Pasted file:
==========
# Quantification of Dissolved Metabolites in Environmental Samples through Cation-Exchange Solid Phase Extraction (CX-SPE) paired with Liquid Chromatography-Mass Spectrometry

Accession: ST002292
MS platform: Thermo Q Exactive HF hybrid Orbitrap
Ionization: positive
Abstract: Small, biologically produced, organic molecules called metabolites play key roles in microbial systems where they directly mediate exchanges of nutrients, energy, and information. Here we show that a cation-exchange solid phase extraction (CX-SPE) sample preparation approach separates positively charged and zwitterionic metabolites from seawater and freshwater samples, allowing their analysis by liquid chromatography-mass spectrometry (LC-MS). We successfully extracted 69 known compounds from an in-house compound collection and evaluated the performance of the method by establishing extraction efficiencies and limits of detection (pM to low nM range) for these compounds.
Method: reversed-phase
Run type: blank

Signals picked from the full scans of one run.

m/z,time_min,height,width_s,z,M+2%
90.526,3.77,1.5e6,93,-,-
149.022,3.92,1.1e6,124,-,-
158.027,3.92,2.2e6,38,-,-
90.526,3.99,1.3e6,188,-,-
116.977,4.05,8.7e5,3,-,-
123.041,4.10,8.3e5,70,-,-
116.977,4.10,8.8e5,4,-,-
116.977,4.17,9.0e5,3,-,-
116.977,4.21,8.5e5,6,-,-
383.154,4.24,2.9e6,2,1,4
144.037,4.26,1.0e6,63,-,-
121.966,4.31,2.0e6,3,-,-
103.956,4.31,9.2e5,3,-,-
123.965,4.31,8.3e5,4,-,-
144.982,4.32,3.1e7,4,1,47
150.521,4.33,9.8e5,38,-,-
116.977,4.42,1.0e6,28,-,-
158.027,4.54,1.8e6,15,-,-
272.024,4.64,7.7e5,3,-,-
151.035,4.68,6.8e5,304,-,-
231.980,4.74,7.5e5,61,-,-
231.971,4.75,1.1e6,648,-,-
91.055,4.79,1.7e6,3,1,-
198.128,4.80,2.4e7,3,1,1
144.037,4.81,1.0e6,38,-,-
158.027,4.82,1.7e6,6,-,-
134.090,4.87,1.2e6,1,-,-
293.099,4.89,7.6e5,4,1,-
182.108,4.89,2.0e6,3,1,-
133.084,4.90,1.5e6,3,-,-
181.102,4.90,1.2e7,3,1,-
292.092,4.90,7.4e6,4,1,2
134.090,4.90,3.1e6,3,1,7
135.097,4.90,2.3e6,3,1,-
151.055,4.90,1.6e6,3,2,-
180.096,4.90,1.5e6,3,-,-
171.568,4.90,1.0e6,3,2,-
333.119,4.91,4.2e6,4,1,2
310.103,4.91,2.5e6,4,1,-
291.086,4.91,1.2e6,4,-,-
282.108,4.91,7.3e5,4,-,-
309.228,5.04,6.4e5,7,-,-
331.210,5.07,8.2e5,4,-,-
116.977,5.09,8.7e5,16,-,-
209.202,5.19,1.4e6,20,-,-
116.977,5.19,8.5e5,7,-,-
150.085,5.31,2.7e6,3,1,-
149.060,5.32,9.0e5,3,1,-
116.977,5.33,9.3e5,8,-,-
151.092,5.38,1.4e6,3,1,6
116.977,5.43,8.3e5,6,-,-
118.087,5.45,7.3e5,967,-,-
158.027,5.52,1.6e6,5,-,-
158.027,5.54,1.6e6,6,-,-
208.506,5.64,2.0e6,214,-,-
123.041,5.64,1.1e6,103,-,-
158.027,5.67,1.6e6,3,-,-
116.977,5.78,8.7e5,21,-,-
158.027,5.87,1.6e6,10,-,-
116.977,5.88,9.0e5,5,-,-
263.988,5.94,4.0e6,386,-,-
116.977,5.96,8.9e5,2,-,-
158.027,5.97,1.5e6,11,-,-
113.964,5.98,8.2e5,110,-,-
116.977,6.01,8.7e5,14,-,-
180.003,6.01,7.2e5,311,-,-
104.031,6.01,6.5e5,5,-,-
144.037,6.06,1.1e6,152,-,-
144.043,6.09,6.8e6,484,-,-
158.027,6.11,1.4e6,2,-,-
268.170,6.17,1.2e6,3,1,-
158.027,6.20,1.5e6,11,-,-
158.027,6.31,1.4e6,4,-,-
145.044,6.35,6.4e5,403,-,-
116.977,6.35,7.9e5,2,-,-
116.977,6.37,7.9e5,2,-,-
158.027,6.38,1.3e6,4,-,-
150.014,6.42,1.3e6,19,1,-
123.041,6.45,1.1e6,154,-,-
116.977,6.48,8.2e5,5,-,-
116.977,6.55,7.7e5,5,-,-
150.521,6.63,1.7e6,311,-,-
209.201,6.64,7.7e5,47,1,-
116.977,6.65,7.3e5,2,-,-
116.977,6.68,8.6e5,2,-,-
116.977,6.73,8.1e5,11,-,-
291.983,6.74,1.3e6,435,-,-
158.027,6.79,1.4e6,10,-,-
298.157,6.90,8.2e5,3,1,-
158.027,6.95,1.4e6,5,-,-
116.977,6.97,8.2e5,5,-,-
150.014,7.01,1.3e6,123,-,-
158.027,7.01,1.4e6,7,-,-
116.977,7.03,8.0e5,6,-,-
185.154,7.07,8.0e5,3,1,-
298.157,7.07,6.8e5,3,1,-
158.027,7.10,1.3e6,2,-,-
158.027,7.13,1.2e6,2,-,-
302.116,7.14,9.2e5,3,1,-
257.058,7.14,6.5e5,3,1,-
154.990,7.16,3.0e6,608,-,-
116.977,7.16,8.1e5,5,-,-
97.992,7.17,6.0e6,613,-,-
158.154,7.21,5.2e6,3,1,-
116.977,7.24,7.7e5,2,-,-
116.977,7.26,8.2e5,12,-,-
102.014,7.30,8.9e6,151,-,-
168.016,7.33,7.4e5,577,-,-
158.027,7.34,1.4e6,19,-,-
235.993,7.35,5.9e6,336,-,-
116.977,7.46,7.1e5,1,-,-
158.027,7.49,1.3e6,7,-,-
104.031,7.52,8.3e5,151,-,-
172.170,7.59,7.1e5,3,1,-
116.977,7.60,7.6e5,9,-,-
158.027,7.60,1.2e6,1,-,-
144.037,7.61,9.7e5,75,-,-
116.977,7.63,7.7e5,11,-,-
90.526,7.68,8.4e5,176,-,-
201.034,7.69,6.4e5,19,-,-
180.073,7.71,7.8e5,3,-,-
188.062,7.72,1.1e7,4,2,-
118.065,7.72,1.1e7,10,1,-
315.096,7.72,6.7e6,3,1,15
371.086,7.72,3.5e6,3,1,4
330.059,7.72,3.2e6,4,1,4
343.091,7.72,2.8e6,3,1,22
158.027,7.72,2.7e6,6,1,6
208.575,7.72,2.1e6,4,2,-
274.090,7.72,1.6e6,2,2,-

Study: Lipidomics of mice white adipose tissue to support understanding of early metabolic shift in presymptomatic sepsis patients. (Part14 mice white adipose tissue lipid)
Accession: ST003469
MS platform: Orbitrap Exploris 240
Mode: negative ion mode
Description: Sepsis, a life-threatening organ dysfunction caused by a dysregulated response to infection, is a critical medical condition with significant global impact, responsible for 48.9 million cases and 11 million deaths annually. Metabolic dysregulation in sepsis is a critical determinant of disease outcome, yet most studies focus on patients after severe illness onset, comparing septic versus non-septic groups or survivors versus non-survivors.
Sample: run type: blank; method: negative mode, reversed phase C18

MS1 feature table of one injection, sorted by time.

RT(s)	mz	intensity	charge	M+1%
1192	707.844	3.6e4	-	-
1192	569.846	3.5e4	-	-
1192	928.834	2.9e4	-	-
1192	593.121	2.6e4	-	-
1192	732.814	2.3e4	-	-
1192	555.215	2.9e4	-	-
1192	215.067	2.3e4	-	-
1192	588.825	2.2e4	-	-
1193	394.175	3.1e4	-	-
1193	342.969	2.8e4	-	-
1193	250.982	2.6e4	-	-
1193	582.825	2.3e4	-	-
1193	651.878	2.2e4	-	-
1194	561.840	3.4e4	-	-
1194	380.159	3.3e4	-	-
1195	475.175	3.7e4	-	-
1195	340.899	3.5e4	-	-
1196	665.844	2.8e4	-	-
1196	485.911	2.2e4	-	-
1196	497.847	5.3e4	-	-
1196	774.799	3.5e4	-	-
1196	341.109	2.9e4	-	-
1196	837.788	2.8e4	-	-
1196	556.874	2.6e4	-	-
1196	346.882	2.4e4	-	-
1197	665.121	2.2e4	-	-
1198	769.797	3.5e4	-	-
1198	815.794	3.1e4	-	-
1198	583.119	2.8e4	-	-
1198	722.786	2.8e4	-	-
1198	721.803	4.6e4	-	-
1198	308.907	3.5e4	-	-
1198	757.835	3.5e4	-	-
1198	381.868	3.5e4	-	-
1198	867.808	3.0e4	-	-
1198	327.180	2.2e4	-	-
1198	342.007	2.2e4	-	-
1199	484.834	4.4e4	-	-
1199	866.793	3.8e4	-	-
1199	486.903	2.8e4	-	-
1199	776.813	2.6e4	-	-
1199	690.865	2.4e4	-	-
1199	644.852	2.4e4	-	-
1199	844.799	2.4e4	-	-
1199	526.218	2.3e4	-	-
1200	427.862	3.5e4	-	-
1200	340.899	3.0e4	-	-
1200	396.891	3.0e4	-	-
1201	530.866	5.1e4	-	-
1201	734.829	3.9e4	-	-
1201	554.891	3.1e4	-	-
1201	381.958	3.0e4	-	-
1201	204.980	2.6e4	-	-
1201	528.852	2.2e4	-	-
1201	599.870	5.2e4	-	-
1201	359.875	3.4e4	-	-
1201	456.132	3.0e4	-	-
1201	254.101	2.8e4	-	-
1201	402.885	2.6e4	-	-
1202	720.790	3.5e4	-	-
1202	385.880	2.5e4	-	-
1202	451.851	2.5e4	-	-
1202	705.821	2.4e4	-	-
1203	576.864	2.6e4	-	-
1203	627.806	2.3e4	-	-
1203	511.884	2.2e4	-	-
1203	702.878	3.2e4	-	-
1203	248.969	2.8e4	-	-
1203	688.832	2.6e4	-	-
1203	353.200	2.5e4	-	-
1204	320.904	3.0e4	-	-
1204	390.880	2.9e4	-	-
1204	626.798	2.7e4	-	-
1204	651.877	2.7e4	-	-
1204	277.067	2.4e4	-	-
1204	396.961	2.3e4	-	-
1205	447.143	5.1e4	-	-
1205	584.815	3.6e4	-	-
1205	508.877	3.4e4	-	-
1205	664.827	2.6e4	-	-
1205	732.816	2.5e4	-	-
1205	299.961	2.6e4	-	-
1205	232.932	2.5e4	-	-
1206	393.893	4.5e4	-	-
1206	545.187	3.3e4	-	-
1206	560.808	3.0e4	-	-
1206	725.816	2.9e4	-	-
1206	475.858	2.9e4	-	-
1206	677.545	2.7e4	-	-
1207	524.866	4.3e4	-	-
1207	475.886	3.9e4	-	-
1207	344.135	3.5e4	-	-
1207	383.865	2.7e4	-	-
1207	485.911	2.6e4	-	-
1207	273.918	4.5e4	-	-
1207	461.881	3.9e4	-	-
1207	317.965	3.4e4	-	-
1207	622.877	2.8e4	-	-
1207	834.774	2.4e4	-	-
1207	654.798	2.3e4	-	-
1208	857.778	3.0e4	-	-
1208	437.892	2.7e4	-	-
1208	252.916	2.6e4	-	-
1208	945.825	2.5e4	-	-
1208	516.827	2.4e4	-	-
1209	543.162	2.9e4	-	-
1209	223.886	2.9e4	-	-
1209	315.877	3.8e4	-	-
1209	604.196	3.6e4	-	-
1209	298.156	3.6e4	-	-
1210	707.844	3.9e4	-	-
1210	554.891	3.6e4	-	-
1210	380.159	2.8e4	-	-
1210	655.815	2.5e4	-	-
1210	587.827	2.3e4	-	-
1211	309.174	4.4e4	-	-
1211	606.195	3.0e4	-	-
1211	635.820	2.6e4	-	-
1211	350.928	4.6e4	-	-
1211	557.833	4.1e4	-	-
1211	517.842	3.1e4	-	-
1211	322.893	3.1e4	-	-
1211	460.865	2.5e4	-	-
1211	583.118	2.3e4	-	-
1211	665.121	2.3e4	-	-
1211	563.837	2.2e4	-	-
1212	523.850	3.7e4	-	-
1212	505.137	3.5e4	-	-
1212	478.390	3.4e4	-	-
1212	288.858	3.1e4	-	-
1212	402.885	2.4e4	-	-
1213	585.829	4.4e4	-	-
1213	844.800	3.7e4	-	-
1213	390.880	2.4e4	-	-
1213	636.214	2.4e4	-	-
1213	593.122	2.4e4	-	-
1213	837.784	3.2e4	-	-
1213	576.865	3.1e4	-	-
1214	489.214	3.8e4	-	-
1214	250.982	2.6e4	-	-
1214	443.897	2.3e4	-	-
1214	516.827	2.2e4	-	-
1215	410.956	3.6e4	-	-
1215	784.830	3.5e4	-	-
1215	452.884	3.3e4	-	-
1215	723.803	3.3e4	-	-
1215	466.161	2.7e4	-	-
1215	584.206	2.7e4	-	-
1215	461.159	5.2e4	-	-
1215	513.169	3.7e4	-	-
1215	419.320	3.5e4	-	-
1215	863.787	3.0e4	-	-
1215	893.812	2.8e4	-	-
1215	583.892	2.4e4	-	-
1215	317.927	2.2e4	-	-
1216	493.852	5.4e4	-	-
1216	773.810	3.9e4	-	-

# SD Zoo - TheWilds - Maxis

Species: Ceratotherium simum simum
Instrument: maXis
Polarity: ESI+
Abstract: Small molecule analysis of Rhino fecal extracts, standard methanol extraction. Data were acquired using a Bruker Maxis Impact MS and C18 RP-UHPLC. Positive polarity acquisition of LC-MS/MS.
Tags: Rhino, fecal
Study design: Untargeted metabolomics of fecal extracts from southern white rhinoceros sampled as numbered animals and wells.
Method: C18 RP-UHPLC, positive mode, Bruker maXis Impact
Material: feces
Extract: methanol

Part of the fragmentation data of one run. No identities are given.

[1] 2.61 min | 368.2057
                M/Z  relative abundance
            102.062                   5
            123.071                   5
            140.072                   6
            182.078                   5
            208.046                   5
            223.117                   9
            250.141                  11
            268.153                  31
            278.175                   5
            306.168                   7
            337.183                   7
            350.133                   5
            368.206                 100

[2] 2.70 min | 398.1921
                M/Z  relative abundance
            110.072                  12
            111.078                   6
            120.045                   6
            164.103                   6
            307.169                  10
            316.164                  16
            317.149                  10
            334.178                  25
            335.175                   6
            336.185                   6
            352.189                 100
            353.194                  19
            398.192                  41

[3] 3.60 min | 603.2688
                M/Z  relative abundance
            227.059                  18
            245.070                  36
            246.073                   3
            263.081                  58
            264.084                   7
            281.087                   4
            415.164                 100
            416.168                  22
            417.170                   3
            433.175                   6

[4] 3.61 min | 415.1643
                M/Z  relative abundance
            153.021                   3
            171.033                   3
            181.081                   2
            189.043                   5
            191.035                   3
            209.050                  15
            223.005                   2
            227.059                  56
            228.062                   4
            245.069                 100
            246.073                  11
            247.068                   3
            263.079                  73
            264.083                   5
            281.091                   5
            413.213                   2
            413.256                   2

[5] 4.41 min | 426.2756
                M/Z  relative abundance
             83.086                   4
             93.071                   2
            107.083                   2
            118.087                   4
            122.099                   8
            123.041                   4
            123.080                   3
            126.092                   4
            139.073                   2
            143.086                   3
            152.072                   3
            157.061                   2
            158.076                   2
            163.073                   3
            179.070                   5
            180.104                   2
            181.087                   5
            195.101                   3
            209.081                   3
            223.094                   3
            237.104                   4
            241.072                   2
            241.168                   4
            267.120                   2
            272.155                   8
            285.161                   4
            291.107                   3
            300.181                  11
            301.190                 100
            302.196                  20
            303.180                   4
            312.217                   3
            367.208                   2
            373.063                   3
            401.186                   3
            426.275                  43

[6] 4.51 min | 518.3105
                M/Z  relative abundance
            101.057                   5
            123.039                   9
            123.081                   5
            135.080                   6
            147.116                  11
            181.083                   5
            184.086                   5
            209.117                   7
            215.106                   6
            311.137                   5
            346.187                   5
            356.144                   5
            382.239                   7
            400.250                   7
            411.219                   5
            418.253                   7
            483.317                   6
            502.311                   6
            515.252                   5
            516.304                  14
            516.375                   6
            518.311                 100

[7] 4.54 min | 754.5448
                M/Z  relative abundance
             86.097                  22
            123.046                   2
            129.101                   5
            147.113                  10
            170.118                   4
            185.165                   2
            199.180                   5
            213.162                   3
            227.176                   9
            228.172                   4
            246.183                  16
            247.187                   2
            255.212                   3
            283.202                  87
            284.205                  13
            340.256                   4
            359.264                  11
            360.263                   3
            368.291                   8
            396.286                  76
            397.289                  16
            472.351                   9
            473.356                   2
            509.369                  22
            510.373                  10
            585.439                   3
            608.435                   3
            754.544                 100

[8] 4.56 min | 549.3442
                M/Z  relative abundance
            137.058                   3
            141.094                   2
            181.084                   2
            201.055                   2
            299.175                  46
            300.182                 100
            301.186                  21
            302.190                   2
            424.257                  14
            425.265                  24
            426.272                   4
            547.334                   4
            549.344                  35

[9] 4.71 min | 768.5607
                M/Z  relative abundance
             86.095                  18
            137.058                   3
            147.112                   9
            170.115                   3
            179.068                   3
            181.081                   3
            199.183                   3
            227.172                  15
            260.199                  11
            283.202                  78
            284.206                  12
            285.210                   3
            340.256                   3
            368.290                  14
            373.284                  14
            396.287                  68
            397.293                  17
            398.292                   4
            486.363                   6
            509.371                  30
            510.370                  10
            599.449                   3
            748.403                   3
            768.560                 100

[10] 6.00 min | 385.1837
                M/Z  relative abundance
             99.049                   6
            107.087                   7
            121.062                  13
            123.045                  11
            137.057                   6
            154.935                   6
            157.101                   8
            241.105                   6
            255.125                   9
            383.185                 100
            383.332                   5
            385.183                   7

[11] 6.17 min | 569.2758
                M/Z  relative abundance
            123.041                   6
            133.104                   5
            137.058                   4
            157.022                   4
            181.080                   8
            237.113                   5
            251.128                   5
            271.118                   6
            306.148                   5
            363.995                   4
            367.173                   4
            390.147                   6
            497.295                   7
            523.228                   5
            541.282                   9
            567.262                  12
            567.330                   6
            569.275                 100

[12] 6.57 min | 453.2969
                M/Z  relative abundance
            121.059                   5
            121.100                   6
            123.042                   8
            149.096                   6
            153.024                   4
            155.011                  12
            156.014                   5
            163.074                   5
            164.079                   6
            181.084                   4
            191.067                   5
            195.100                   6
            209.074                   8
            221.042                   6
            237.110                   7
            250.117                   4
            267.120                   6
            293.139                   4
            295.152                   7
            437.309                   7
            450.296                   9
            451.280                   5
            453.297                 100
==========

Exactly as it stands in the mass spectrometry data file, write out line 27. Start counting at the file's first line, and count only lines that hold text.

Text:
158.027,4.54,1.8e6,15,-,-